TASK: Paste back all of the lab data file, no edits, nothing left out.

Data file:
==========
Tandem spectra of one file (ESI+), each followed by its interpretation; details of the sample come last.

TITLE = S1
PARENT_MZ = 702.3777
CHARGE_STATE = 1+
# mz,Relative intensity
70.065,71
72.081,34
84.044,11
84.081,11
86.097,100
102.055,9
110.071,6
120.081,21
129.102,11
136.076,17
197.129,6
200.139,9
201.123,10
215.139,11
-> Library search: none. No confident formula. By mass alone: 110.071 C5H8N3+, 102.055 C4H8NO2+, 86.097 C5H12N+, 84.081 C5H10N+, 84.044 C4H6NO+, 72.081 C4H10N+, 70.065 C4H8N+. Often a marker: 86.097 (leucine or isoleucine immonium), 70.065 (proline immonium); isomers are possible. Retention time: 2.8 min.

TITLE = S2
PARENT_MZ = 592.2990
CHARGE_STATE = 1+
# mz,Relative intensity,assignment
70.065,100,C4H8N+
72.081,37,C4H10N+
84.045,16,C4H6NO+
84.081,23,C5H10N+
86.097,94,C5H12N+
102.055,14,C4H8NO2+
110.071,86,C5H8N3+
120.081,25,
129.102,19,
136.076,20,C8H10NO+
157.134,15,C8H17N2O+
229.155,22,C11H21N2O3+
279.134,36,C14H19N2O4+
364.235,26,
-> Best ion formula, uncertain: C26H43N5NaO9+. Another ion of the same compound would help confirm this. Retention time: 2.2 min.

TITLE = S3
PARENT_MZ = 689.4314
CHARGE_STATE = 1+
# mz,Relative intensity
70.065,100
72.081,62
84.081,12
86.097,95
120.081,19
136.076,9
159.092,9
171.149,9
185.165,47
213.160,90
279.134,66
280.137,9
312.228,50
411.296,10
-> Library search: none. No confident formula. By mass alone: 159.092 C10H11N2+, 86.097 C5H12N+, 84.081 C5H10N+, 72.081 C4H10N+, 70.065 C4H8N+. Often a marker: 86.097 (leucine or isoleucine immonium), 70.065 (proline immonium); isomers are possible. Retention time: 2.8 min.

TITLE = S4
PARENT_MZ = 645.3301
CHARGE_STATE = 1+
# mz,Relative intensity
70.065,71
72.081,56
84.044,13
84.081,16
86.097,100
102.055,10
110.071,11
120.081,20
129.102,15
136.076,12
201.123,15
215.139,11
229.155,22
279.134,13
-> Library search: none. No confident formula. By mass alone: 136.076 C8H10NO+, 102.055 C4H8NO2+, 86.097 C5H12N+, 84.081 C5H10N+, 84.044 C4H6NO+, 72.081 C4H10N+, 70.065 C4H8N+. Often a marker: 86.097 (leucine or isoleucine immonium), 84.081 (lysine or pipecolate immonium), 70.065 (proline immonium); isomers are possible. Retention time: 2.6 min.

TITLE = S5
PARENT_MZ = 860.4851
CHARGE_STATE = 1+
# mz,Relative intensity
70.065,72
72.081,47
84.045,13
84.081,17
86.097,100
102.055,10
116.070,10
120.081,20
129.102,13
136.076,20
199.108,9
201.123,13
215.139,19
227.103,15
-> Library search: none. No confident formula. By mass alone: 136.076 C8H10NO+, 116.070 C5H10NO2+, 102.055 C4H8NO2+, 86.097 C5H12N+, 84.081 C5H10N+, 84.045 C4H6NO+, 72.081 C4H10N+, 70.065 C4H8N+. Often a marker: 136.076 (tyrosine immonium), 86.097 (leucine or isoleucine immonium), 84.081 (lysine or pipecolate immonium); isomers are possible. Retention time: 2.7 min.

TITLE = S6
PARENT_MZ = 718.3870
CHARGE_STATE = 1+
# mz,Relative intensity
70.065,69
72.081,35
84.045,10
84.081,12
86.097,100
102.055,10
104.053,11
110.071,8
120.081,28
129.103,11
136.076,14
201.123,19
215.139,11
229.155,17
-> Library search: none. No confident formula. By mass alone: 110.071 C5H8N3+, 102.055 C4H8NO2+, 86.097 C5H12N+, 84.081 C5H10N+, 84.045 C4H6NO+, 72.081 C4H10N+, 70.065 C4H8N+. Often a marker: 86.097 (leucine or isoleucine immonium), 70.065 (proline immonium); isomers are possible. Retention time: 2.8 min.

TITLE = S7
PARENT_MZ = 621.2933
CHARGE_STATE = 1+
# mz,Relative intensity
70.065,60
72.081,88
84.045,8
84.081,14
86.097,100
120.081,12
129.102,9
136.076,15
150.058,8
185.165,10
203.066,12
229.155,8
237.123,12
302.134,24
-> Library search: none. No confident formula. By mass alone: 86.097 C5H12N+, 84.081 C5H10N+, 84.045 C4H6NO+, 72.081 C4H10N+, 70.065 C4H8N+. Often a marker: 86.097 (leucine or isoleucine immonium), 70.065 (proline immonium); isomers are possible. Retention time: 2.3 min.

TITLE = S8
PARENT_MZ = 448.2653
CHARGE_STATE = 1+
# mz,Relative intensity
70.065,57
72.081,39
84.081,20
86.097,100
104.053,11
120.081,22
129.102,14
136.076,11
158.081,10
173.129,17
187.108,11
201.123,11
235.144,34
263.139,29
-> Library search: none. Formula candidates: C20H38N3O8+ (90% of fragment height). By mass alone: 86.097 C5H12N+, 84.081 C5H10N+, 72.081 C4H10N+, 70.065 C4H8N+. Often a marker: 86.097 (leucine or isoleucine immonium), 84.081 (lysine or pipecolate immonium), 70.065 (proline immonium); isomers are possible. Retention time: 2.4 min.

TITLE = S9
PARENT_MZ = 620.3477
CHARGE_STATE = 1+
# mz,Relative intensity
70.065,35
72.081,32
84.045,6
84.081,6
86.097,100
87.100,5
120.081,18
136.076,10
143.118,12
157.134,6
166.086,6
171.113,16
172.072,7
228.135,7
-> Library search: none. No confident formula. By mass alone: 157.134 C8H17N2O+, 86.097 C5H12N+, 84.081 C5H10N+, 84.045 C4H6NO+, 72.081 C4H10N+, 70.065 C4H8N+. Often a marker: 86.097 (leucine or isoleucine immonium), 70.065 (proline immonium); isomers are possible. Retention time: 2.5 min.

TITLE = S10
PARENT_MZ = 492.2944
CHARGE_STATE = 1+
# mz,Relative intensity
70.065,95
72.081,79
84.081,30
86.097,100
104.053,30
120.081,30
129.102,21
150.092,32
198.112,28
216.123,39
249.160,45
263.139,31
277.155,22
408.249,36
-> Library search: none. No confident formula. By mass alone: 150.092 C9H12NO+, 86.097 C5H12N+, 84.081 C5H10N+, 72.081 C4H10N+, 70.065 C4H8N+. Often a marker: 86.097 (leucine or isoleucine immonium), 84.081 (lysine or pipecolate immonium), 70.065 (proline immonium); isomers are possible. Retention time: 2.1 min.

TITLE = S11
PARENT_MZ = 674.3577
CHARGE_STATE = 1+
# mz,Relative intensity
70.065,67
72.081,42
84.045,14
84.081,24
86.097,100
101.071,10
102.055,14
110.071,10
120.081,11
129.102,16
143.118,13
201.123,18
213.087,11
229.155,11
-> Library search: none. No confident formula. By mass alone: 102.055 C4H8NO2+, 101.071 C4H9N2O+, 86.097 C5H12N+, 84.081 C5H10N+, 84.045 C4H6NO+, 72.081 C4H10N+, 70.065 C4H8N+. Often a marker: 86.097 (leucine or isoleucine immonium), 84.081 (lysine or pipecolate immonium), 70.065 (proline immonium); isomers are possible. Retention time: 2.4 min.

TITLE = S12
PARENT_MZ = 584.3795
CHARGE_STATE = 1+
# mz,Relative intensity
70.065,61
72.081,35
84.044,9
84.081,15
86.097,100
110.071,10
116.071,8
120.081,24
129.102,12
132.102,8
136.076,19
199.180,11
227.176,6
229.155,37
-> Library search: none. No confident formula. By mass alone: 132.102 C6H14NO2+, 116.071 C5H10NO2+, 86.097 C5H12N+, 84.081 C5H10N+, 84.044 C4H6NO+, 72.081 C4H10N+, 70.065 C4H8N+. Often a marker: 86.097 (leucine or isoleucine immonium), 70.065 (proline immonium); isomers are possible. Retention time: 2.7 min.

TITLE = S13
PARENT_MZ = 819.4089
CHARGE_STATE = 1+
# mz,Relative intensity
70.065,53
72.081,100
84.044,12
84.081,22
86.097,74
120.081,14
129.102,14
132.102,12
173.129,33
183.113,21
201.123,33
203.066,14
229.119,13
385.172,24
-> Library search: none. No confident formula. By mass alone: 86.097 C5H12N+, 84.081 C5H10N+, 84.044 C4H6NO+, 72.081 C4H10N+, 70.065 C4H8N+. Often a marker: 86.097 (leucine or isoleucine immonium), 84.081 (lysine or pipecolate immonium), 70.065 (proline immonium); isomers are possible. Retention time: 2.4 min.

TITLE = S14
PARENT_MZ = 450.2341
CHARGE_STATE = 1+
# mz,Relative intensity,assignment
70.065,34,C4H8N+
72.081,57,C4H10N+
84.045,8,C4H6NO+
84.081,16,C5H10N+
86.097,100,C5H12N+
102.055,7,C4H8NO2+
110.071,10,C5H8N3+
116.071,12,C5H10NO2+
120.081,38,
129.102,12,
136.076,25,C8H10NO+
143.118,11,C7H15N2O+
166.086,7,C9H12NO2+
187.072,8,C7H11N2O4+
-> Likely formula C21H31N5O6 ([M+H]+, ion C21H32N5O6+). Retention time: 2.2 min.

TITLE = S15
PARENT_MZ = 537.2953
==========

Tandem spectra of one file (ESI+), each followed by its interpretation; details of the sample come last.

TITLE = S1
PARENT_MZ = 702.3777
CHARGE_STATE = 1+
# mz,Relative intensity
70.065,71
72.081,34
84.044,11
84.081,11
86.097,100
102.055,9
110.071,6
120.081,21
129.102,11
136.076,17
197.129,6
200.139,9
201.123,10
215.139,11
-> Library search: none. No confident formula. By mass alone: 110.071 C5H8N3+, 102.055 C4H8NO2+, 86.097 C5H12N+, 84.081 C5H10N+, 84.044 C4H6NO+, 72.081 C4H10N+, 70.065 C4H8N+. Often a marker: 86.097 (leucine or isoleucine immonium), 70.065 (proline immonium); isomers are possible. Retention time: 2.8 min.

TITLE = S2
PARENT_MZ = 592.2990
CHARGE_STATE = 1+
# mz,Relative intensity,assignment
70.065,100,C4H8N+
72.081,37,C4H10N+
84.045,16,C4H6NO+
84.081,23,C5H10N+
86.097,94,C5H12N+
102.055,14,C4H8NO2+
110.071,86,C5H8N3+
120.081,25,
129.102,19,
136.076,20,C8H10NO+
157.134,15,C8H17N2O+
229.155,22,C11H21N2O3+
279.134,36,C14H19N2O4+
364.235,26,
-> Best ion formula, uncertain: C26H43N5NaO9+. Another ion of the same compound would help confirm this. Retention time: 2.2 min.

TITLE = S3
PARENT_MZ = 689.4314
CHARGE_STATE = 1+
# mz,Relative intensity
70.065,100
72.081,62
84.081,12
86.097,95
120.081,19
136.076,9
159.092,9
171.149,9
185.165,47
213.160,90
279.134,66
280.137,9
312.228,50
411.296,10
-> Library search: none. No confident formula. By mass alone: 159.092 C10H11N2+, 86.097 C5H12N+, 84.081 C5H10N+, 72.081 C4H10N+, 70.065 C4H8N+. Often a marker: 86.097 (leucine or isoleucine immonium), 70.065 (proline immonium); isomers are possible. Retention time: 2.8 min.

TITLE = S4
PARENT_MZ = 645.3301
CHARGE_STATE = 1+
# mz,Relative intensity
70.065,71
72.081,56
84.044,13
84.081,16
86.097,100
102.055,10
110.071,11
120.081,20
129.102,15
136.076,12
201.123,15
215.139,11
229.155,22
279.134,13
-> Library search: none. No confident formula. By mass alone: 136.076 C8H10NO+, 102.055 C4H8NO2+, 86.097 C5H12N+, 84.081 C5H10N+, 84.044 C4H6NO+, 72.081 C4H10N+, 70.065 C4H8N+. Often a marker: 86.097 (leucine or isoleucine immonium), 84.081 (lysine or pipecolate immonium), 70.065 (proline immonium); isomers are possible. Retention time: 2.6 min.

TITLE = S5
PARENT_MZ = 860.4851
CHARGE_STATE = 1+
# mz,Relative intensity
70.065,72
72.081,47
84.045,13
84.081,17
86.097,100
102.055,10
116.070,10
120.081,20
129.102,13
136.076,20
199.108,9
201.123,13
215.139,19
227.103,15
-> Library search: none. No confident formula. By mass alone: 136.076 C8H10NO+, 116.070 C5H10NO2+, 102.055 C4H8NO2+, 86.097 C5H12N+, 84.081 C5H10N+, 84.045 C4H6NO+, 72.081 C4H10N+, 70.065 C4H8N+. Often a marker: 136.076 (tyrosine immonium), 86.097 (leucine or isoleucine immonium), 84.081 (lysine or pipecolate immonium); isomers are possible. Retention time: 2.7 min.

TITLE = S6
PARENT_MZ = 718.3870
CHARGE_STATE = 1+
# mz,Relative intensity
70.065,69
72.081,35
84.045,10
84.081,12
86.097,100
102.055,10
104.053,11
110.071,8
120.081,28
129.103,11
136.076,14
201.123,19
215.139,11
229.155,17
-> Library search: none. No confident formula. By mass alone: 110.071 C5H8N3+, 102.055 C4H8NO2+, 86.097 C5H12N+, 84.081 C5H10N+, 84.045 C4H6NO+, 72.081 C4H10N+, 70.065 C4H8N+. Often a marker: 86.097 (leucine or isoleucine immonium), 70.065 (proline immonium); isomers are possible. Retention time: 2.8 min.

TITLE = S7
PARENT_MZ = 621.2933
CHARGE_STATE = 1+
# mz,Relative intensity
70.065,60
72.081,88
84.045,8
84.081,14
86.097,100
120.081,12
129.102,9
136.076,15
150.058,8
185.165,10
203.066,12
229.155,8
237.123,12
302.134,24
-> Library search: none. No confident formula. By mass alone: 86.097 C5H12N+, 84.081 C5H10N+, 84.045 C4H6NO+, 72.081 C4H10N+, 70.065 C4H8N+. Often a marker: 86.097 (leucine or isoleucine immonium), 70.065 (proline immonium); isomers are possible. Retention time: 2.3 min.

TITLE = S8
PARENT_MZ = 448.2653
CHARGE_STATE = 1+
# mz,Relative intensity
70.065,57
72.081,39
84.081,20
86.097,100
104.053,11
120.081,22
129.102,14
136.076,11
158.081,10
173.129,17
187.108,11
201.123,11
235.144,34
263.139,29
-> Library search: none. Formula candidates: C20H38N3O8+ (90% of fragment height). By mass alone: 86.097 C5H12N+, 84.081 C5H10N+, 72.081 C4H10N+, 70.065 C4H8N+. Often a marker: 86.097 (leucine or isoleucine immonium), 84.081 (lysine or pipecolate immonium), 70.065 (proline immonium); isomers are possible. Retention time: 2.4 min.

TITLE = S9
PARENT_MZ = 620.3477
CHARGE_STATE = 1+
# mz,Relative intensity
70.065,35
72.081,32
84.045,6
84.081,6
86.097,100
87.100,5
120.081,18
136.076,10
143.118,12
157.134,6
166.086,6
171.113,16
172.072,7
228.135,7
-> Library search: none. No confident formula. By mass alone: 157.134 C8H17N2O+, 86.097 C5H12N+, 84.081 C5H10N+, 84.045 C4H6NO+, 72.081 C4H10N+, 70.065 C4H8N+. Often a marker: 86.097 (leucine or isoleucine immonium), 70.065 (proline immonium); isomers are possible. Retention time: 2.5 min.

TITLE = S10
PARENT_MZ = 492.2944
CHARGE_STATE = 1+
# mz,Relative intensity
70.065,95
72.081,79
84.081,30
86.097,100
104.053,30
120.081,30
129.102,21
150.092,32
198.112,28
216.123,39
249.160,45
263.139,31
277.155,22
408.249,36
-> Library search: none. No confident formula. By mass alone: 150.092 C9H12NO+, 86.097 C5H12N+, 84.081 C5H10N+, 72.081 C4H10N+, 70.065 C4H8N+. Often a marker: 86.097 (leucine or isoleucine immonium), 84.081 (lysine or pipecolate immonium), 70.065 (proline immonium); isomers are possible. Retention time: 2.1 min.

TITLE = S11
PARENT_MZ = 674.3577
CHARGE_STATE = 1+
# mz,Relative intensity
70.065,67
72.081,42
84.045,14
84.081,24
86.097,100
101.071,10
102.055,14
110.071,10
120.081,11
129.102,16
143.118,13
201.123,18
213.087,11
229.155,11
-> Library search: none. No confident formula. By mass alone: 102.055 C4H8NO2+, 101.071 C4H9N2O+, 86.097 C5H12N+, 84.081 C5H10N+, 84.045 C4H6NO+, 72.081 C4H10N+, 70.065 C4H8N+. Often a marker: 86.097 (leucine or isoleucine immonium), 84.081 (lysine or pipecolate immonium), 70.065 (proline immonium); isomers are possible. Retention time: 2.4 min.

TITLE = S12
PARENT_MZ = 584.3795
CHARGE_STATE = 1+
# mz,Relative intensity
70.065,61
72.081,35
84.044,9
84.081,15
86.097,100
110.071,10
116.071,8
120.081,24
129.102,12
132.102,8
136.076,19
199.180,11
227.176,6
229.155,37
-> Library search: none. No confident formula. By mass alone: 132.102 C6H14NO2+, 116.071 C5H10NO2+, 86.097 C5H12N+, 84.081 C5H10N+, 84.044 C4H6NO+, 72.081 C4H10N+, 70.065 C4H8N+. Often a marker: 86.097 (leucine or isoleucine immonium), 70.065 (proline immonium); isomers are possible. Retention time: 2.7 min.

TITLE = S13
PARENT_MZ = 819.4089
CHARGE_STATE = 1+
# mz,Relative intensity
70.065,53
72.081,100
84.044,12
84.081,22
86.097,74
120.081,14
129.102,14
132.102,12
173.129,33
183.113,21
201.123,33
203.066,14
229.119,13
385.172,24
-> Library search: none. No confident formula. By mass alone: 86.097 C5H12N+, 84.081 C5H10N+, 84.044 C4H6NO+, 72.081 C4H10N+, 70.065 C4H8N+. Often a marker: 86.097 (leucine or isoleucine immonium), 84.081 (lysine or pipecolate immonium), 70.065 (proline immonium); isomers are possible. Retention time: 2.4 min.

TITLE = S14
PARENT_MZ = 450.2341
CHARGE_STATE = 1+
# mz,Relative intensity,assignment
70.065,34,C4H8N+
72.081,57,C4H10N+
84.045,8,C4H6NO+
84.081,16,C5H10N+
86.097,100,C5H12N+
102.055,7,C4H8NO2+
110.071,10,C5H8N3+
116.071,12,C5H10NO2+
120.081,38,
129.102,12,
136.076,25,C8H10NO+
143.118,11,C7H15N2O+
166.086,7,C9H12NO2+
187.072,8,C7H11N2O4+
-> Likely formula C21H31N5O6 ([M+H]+, ion C21H32N5O6+). Retention time: 2.2 min.

TITLE = S15
PARENT_MZ = 537.2953